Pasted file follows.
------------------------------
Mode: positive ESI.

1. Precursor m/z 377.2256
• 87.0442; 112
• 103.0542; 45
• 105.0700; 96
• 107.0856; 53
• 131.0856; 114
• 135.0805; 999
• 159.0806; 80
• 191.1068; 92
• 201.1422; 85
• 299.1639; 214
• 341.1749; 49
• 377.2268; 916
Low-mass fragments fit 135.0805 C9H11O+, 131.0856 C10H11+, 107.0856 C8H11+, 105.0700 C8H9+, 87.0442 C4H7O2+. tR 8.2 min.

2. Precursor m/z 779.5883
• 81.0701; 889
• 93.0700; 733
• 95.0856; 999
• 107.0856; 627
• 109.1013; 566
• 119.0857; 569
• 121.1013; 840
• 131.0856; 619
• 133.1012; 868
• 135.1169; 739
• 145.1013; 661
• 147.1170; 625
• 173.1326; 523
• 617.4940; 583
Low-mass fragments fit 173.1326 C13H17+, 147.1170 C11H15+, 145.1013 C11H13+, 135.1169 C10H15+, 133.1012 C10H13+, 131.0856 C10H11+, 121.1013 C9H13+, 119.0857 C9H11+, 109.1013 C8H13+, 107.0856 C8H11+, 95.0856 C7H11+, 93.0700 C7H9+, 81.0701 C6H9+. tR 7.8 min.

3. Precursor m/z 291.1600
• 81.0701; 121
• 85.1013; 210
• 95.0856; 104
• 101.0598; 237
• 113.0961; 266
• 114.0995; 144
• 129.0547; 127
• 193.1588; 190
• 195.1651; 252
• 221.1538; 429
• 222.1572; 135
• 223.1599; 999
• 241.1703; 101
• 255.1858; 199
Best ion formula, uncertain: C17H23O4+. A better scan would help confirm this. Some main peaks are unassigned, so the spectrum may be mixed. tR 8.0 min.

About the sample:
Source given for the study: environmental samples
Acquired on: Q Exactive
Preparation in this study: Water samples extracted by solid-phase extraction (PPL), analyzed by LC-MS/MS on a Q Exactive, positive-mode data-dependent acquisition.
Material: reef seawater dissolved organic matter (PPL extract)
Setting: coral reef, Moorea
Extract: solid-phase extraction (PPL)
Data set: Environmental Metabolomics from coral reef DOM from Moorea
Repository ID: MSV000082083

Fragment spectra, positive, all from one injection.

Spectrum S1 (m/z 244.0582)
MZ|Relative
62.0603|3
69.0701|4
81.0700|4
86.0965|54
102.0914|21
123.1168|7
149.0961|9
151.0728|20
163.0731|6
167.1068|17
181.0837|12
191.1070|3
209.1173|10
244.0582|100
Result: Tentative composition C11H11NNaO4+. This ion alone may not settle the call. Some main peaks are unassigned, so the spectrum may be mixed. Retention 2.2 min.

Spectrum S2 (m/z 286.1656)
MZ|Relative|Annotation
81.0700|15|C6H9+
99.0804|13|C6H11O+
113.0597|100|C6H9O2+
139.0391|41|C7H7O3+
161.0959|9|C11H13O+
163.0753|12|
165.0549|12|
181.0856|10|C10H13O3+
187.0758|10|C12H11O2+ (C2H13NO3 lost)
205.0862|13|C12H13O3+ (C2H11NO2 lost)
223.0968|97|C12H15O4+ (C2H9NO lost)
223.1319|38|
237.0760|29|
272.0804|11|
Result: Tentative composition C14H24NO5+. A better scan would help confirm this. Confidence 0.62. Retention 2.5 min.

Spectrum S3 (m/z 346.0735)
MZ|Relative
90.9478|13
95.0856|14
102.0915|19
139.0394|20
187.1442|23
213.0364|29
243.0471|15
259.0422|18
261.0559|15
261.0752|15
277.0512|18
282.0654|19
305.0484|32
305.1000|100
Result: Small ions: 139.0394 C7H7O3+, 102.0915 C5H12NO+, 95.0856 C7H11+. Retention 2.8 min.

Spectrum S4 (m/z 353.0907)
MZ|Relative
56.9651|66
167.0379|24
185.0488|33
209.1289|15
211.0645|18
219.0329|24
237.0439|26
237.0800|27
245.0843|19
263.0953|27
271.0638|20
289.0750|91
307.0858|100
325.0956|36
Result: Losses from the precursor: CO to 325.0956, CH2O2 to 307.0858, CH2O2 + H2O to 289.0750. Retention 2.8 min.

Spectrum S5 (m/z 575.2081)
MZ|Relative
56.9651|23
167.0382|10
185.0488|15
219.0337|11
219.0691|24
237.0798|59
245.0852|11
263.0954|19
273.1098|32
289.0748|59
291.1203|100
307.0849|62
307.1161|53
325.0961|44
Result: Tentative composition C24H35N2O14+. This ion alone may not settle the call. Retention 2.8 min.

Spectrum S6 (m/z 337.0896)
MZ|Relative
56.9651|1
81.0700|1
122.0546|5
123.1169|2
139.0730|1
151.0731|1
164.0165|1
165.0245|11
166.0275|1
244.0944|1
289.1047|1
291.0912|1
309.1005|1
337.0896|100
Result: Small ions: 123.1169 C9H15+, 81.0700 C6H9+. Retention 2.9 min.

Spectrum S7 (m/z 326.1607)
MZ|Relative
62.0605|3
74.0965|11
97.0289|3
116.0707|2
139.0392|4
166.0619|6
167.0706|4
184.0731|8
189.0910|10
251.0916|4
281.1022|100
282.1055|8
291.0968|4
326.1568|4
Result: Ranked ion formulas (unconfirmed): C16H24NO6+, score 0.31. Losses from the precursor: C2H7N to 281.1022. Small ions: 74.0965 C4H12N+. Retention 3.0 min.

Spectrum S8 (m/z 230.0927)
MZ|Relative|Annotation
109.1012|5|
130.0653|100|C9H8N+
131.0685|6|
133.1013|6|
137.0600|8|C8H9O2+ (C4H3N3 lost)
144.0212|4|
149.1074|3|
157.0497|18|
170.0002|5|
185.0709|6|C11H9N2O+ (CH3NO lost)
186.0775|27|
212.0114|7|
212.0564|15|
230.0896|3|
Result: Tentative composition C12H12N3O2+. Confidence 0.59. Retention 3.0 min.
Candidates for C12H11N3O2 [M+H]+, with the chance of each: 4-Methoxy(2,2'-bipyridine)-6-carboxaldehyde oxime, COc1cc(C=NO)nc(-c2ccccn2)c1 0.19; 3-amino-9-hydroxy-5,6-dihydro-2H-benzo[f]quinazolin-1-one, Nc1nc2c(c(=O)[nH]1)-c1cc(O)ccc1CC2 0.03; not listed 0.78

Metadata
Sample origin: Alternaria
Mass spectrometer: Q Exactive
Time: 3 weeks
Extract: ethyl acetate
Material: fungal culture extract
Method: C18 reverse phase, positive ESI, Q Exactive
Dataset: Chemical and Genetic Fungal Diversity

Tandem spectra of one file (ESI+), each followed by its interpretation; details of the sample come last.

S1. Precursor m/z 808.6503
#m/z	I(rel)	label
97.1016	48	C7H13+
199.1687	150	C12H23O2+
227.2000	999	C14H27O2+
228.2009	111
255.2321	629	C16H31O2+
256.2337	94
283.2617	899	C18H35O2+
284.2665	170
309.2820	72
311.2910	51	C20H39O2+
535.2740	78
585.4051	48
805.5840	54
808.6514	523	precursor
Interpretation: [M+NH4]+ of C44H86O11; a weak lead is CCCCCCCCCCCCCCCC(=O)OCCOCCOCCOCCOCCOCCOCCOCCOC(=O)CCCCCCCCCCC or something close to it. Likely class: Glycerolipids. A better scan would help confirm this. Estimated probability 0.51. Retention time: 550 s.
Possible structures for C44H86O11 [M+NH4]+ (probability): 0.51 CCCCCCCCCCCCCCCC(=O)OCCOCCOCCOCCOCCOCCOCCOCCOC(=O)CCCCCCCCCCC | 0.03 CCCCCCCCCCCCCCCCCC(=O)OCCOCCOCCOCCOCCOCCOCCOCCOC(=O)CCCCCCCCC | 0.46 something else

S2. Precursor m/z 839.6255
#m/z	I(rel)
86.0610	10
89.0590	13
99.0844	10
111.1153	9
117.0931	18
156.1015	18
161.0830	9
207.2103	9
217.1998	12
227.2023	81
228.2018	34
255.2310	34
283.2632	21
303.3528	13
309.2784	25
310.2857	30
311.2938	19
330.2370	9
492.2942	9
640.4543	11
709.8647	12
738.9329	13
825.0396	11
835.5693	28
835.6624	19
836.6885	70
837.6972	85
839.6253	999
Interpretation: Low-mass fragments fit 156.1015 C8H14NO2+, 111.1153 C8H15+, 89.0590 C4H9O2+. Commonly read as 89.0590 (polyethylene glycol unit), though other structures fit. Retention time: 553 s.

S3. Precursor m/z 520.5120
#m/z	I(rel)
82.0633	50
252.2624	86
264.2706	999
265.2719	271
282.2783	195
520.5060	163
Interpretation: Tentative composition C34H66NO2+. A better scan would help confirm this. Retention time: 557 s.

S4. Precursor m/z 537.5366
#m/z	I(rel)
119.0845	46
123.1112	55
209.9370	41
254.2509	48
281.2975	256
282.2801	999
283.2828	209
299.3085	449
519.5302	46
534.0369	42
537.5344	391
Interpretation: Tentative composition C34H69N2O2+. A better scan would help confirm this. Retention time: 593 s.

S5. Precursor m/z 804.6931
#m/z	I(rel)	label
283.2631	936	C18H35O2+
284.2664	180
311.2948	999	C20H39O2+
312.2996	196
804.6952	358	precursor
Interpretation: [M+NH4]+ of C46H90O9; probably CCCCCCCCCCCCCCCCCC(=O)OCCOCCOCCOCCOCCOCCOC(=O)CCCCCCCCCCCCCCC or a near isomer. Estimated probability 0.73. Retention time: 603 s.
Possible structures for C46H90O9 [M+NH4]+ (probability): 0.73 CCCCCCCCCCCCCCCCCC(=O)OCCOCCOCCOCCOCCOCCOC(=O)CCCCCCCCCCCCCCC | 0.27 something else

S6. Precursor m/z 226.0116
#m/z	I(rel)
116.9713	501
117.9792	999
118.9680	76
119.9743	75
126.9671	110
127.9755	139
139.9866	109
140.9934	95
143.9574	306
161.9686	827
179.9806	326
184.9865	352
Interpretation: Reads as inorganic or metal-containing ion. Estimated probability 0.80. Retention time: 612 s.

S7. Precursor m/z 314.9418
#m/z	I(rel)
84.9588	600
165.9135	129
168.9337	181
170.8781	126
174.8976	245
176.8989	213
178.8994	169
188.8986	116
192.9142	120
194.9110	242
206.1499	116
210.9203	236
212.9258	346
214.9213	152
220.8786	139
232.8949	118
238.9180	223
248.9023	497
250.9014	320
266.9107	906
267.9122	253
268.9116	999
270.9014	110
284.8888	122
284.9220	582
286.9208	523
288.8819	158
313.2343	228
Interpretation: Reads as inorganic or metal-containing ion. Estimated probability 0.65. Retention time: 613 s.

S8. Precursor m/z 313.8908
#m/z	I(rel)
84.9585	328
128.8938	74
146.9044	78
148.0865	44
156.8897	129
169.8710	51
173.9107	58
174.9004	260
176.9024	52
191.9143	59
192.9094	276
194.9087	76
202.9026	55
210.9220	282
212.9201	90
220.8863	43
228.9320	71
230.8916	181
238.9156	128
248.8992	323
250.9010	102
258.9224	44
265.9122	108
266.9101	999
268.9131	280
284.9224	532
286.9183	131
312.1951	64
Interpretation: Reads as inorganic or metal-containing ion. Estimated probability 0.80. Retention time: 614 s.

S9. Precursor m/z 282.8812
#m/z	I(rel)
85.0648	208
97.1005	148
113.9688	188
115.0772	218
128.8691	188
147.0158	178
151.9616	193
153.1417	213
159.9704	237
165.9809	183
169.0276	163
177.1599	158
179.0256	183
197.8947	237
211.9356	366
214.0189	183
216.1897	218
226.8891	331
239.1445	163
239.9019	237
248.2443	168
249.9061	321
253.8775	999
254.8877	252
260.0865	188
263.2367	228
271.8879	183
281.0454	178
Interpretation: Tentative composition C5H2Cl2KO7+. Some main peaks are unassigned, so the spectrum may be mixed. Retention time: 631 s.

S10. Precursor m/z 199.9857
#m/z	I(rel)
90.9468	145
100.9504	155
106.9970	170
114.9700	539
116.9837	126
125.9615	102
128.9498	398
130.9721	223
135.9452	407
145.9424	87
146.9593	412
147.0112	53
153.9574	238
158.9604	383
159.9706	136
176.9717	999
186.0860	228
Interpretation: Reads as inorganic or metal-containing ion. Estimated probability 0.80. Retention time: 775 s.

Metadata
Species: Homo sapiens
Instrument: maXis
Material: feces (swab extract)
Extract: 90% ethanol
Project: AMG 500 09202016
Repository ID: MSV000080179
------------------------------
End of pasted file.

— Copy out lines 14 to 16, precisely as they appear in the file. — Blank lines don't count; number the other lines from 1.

• 377.2268; 916
Low-mass fragments fit 135.0805 C9H11O+, 131.0856 C10H11+, 107.0856 C8H11+, 105.0700 C8H9+, 87.0442 C4H7O2+. tR 8.2 min.

2. Precursor m/z 779.5883